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To investigate the effect of temperature on the rate of reaction on trypsin enzymes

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I predict that the best temperature for the reaction to take place will be at around 40 degrees. I made this assumption on the basis that 40 degrees is the closest to body temperature, and so this would have to be the best temperature for the reaction to take place. It can also be said that below 40 degrees the enzymes will have less energy and hence will move around less.

Therefore there is less chance that they will collide into the photographic film, meaning the time that it takes for the enzyme to fully react with the photographic film will take longer. Also above 40 the enzyme will be affected by the high temperatures and will begin to denature. When an enzyme becomes denatured its active site changes shape and so it cannot break down any substances. Therefore at above 40 enzymes will be denatured, unable to break down the photographic film, and so the reaction will take longer.

The results from my preliminary experiment have shown me that the acclimatisation time should be 4 minutes, and that an end point of 10 minutes is enough time for us to be able to tell that no reaction will take place. We can therefore say that there will be the least activity at both the ends of the spectrum of temperatures, namely at 10C and 80C. This would produce a graph in the shape of the following sketch:

However, it should be noted that this is merely a sketch and thus is not accurate in terms of scale or accuracy in comparison with the end results table.

What are Enzymes?

Enzymes are biological catalysts; this means that they are used to speed up reactions. The function of enzymes is mainly to break down and digest proteins. Each enzyme is a complex three-dimensional structure. The centre of the structure is knows as the ‘active site’, where the chemical reactions take place; whether it be proteins being put together or proteins being broken down. The actual physical reaction carries out as follows:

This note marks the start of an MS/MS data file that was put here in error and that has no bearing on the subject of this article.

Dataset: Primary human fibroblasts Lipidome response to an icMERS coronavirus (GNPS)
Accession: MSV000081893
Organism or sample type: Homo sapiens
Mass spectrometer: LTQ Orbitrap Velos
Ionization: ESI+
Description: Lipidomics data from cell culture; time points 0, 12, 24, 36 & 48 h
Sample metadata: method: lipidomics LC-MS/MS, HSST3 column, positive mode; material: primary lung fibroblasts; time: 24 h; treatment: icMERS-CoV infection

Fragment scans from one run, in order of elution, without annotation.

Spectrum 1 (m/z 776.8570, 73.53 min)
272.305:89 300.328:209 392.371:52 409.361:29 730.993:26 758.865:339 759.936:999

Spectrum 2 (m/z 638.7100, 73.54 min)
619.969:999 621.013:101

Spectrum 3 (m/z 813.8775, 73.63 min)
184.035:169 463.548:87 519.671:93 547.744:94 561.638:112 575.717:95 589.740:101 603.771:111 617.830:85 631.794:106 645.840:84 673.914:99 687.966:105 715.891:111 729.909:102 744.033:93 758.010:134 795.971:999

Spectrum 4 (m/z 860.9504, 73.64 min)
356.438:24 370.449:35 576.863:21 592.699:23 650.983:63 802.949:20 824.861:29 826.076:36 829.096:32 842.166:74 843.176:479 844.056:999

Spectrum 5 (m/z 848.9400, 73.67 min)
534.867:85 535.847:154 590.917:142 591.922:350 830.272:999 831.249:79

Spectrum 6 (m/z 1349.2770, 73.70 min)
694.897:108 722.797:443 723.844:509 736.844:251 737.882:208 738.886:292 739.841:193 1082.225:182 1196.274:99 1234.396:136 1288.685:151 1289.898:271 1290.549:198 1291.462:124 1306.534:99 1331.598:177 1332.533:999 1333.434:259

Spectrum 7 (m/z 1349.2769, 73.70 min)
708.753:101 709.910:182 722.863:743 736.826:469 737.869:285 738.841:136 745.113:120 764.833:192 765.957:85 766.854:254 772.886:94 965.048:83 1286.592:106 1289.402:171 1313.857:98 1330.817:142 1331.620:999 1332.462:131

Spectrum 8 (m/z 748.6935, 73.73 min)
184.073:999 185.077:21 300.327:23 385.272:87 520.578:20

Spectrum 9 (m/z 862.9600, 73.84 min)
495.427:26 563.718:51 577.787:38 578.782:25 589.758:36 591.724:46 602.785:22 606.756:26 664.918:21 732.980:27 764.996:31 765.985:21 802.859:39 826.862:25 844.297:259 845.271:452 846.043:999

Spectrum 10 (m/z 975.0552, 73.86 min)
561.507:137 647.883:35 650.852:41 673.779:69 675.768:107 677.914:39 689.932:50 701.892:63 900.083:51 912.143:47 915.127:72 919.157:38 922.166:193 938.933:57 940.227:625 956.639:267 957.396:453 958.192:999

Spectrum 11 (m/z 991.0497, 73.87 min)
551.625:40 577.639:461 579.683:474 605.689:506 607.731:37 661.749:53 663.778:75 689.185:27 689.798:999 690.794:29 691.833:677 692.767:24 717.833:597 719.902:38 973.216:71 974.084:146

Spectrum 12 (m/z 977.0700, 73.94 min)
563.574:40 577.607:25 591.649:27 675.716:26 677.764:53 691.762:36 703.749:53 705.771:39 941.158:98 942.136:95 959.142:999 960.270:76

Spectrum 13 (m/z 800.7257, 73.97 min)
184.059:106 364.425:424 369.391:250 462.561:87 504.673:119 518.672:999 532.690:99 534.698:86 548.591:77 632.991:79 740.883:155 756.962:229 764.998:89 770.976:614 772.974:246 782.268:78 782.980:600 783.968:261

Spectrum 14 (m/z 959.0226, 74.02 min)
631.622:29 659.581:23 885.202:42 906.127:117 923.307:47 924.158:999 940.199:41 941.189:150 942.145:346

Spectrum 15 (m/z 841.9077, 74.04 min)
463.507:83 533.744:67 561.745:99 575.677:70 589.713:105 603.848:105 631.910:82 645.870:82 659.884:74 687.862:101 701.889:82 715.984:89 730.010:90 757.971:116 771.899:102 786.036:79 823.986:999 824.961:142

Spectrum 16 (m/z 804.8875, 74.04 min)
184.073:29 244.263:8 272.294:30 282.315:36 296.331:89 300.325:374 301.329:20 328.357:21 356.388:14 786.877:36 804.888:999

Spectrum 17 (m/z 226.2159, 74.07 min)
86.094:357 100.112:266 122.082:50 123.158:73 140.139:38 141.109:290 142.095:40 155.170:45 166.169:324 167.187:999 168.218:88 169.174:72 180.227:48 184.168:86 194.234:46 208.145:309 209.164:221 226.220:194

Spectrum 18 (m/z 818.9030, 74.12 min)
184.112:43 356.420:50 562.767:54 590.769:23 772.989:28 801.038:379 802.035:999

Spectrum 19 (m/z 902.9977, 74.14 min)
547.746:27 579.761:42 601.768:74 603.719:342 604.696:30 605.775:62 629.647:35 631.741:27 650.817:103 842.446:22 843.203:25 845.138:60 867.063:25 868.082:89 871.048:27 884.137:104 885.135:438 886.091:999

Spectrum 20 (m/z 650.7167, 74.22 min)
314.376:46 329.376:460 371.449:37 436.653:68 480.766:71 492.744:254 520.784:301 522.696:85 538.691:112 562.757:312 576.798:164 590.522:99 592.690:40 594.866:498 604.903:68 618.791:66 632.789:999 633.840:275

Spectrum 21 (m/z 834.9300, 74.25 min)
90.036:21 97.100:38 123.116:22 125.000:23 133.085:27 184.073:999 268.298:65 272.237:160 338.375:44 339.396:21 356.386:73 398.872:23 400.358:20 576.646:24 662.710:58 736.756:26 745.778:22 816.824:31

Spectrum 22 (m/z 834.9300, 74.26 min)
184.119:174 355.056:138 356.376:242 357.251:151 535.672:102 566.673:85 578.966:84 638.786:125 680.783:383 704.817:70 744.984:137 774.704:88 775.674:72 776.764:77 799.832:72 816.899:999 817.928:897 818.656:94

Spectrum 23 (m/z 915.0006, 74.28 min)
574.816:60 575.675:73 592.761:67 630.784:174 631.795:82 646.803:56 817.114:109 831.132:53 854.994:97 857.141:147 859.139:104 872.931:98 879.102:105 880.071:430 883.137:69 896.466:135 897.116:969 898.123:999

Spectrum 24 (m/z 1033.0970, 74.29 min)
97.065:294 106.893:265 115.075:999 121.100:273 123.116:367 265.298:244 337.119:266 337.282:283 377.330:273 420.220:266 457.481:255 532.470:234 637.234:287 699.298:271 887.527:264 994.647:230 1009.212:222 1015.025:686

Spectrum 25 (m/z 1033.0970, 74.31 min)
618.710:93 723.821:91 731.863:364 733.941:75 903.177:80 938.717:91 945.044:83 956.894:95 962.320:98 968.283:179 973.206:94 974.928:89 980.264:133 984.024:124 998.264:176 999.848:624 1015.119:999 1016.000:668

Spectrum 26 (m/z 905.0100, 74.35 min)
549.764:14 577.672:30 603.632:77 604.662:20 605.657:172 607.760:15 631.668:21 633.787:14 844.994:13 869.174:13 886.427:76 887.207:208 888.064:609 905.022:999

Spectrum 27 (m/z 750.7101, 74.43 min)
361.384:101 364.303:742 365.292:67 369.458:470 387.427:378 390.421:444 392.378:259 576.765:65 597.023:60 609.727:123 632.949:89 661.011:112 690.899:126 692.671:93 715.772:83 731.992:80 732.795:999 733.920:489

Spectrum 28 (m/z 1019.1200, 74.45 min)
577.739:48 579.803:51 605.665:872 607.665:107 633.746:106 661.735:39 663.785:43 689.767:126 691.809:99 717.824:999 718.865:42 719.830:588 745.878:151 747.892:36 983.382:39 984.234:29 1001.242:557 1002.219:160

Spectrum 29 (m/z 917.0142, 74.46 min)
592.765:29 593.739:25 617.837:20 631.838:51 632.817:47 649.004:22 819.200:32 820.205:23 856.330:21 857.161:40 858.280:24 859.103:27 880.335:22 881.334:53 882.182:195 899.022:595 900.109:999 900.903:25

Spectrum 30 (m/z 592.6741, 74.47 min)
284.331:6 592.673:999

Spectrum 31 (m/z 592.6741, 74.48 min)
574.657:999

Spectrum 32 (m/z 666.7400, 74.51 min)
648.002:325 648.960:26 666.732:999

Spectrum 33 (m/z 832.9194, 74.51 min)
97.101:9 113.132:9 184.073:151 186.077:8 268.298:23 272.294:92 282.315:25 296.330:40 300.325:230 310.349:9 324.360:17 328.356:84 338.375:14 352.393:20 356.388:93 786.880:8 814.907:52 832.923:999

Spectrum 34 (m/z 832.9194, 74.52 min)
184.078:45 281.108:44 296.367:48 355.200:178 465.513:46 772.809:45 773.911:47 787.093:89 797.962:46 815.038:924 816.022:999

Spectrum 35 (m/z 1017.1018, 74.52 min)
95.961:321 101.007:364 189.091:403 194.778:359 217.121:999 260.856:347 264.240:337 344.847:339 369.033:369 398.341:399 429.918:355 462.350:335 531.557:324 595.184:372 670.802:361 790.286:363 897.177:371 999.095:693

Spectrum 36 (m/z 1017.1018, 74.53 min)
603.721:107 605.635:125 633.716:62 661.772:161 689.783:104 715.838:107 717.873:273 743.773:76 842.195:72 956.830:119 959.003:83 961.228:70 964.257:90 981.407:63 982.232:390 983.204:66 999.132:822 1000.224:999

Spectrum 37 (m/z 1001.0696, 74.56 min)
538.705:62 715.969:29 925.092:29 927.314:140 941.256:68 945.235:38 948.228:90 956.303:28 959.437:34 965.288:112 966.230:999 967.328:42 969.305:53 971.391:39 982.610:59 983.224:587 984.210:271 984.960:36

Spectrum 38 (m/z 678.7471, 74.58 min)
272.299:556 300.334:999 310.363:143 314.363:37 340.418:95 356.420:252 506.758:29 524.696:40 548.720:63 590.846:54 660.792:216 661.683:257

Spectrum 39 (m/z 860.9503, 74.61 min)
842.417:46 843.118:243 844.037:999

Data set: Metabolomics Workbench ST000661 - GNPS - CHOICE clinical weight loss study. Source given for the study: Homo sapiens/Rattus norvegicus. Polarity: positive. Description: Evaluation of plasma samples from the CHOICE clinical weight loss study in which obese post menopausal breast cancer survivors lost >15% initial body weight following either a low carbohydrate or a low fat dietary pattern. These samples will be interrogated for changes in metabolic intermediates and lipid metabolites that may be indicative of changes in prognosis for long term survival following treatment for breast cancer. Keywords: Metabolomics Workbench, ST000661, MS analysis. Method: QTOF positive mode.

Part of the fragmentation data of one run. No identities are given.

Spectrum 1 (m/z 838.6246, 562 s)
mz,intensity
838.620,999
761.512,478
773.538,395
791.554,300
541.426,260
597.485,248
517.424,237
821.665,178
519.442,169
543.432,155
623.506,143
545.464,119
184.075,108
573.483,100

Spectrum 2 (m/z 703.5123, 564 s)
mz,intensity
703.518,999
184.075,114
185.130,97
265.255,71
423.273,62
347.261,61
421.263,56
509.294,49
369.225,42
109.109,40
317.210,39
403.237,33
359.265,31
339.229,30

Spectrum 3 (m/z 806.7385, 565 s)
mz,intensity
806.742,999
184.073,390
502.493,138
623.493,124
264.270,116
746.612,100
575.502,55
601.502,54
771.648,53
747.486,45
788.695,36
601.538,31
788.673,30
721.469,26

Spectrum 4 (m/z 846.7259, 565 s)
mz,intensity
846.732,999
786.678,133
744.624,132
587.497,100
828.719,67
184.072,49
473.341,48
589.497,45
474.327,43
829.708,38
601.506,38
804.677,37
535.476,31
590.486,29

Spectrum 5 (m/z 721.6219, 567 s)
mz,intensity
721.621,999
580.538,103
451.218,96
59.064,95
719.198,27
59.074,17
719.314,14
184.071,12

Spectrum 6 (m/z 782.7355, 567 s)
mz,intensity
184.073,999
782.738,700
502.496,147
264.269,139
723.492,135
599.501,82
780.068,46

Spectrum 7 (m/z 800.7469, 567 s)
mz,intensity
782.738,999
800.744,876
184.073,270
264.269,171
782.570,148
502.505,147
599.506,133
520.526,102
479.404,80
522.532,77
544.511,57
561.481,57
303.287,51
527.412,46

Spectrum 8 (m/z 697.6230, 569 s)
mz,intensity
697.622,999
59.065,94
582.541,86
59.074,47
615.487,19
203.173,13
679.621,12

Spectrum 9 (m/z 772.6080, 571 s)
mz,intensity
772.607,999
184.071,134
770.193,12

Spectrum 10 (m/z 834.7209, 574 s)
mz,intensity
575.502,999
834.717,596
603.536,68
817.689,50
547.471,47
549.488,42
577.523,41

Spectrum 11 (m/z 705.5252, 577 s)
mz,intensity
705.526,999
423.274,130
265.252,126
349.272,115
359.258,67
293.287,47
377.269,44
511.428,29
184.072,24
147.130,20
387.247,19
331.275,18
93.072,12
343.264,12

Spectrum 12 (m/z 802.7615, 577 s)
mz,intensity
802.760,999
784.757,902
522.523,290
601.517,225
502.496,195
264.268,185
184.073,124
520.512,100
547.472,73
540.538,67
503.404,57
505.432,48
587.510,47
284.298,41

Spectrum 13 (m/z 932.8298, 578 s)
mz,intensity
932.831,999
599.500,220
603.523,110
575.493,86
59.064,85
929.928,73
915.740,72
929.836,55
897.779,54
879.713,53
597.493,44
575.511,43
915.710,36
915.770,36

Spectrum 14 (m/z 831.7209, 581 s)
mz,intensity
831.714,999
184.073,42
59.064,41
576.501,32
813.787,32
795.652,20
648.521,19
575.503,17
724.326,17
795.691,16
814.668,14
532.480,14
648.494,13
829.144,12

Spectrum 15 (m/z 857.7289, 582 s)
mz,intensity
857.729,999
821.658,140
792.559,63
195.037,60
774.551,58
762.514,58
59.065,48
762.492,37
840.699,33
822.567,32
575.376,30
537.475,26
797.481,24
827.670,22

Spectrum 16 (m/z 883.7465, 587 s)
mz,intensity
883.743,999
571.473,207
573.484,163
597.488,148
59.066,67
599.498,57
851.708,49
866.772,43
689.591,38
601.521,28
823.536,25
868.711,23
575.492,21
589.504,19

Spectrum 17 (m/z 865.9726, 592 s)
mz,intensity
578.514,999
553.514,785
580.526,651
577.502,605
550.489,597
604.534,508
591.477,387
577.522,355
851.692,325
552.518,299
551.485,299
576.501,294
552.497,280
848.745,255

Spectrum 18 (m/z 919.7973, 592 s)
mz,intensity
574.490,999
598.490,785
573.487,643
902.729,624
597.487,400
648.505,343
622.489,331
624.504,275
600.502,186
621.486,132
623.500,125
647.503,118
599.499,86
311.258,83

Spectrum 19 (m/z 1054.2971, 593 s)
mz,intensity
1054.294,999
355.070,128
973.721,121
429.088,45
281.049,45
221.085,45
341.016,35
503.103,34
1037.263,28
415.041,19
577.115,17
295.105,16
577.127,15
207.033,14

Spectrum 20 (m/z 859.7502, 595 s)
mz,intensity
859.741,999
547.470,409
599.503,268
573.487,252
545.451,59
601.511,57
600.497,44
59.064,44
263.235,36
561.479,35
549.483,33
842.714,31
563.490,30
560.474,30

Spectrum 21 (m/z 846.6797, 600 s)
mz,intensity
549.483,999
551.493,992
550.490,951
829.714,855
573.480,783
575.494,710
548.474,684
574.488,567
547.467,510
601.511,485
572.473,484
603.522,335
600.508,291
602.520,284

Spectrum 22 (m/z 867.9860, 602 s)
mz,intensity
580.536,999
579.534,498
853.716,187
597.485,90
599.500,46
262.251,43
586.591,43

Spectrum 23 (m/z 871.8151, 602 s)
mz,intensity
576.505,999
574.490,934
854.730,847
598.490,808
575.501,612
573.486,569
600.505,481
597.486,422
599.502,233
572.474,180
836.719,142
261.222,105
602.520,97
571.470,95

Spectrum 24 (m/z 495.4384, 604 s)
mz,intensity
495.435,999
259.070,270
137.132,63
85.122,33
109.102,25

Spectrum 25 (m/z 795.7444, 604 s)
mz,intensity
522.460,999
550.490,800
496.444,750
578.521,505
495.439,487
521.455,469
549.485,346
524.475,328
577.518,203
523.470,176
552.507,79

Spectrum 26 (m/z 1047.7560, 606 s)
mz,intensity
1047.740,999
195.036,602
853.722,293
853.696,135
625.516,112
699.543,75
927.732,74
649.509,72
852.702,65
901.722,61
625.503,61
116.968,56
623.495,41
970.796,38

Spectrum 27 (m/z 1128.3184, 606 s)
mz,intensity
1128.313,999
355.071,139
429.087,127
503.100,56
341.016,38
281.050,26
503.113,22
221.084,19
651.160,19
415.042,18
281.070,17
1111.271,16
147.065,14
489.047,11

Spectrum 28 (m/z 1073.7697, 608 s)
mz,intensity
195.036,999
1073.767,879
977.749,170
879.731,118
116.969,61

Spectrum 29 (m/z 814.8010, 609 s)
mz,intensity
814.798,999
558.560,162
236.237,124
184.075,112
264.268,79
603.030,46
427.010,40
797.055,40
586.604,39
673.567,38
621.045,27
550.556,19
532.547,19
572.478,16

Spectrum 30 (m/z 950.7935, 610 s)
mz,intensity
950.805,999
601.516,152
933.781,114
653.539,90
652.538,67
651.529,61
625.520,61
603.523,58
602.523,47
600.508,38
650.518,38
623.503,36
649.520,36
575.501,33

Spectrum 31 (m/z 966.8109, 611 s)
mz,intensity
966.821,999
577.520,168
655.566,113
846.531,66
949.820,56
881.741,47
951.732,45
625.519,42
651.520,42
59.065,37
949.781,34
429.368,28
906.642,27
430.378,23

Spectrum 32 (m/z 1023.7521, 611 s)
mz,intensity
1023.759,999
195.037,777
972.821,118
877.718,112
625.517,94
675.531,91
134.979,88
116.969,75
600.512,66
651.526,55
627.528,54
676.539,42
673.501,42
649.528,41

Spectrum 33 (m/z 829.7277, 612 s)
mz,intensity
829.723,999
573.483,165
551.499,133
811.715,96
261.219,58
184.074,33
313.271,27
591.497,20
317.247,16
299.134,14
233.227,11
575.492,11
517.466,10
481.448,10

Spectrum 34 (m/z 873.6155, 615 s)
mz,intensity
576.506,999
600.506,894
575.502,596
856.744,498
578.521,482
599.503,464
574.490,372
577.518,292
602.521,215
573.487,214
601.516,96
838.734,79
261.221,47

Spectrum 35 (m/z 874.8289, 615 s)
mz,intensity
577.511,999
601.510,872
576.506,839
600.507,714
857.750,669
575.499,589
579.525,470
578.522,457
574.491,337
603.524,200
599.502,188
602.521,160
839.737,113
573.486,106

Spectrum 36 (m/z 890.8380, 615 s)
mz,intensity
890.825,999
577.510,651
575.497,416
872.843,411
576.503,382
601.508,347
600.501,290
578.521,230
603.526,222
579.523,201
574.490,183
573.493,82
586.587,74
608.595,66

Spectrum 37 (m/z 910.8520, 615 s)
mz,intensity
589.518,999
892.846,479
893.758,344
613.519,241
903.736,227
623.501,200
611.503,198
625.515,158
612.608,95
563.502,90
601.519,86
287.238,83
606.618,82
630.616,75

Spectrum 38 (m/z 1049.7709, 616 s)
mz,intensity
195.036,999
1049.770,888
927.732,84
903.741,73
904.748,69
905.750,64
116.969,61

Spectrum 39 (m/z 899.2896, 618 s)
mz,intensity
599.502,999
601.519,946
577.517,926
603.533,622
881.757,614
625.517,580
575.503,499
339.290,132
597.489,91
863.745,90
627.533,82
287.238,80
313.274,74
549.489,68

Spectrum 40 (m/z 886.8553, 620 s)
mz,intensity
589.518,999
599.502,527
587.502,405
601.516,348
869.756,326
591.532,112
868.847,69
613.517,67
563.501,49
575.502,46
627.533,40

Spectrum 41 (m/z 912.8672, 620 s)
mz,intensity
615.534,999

Properties of enzymes are:

* They reduce the amount of energy for molecules to react.

* They remain the same after chemical reaction.

* They are specific in the type of substrate molecule.

* They are affected by temperature, as is demonstrated by this experiment.

* They are affected by pH level.

Trypsin, the enzyme to be used in this experiment, is a protease and breaks down proteins and polypeptides to amino acids; it is found in pancreatic juice and is produced in the pancreas.

Apparatus list:

* 15 test tubes.

* 15 wood splints.

* Water bath.

* Thermometer.

* Trypsin enzymes.

* Water.


1. Prepare 15 wooden splints.

2. Prepare 15 test tubes in a test tube rack.

3. Measure 3cm of trypsin using a measuring cylinder, ensuring the measurement is taken from the bottom of the meniscus.

4. Place this volume into each test tube.

5. Repeat for other test tubes.

6. Cut a notch on the end of one side of all the splints.

7. Carefully place a 1cm piece of photographic film in each notch on the splints.

8. Place three test tubes in the water bath.

9. Set the thermostat on the water bath to 10C.

10. Wait 10-12 minutes for the water to settle at 10C.

11. Place a splint with photographic film into each of the test tubes.

12. Start timing using the stopwatch.

13. Wait for the film to dissolve away.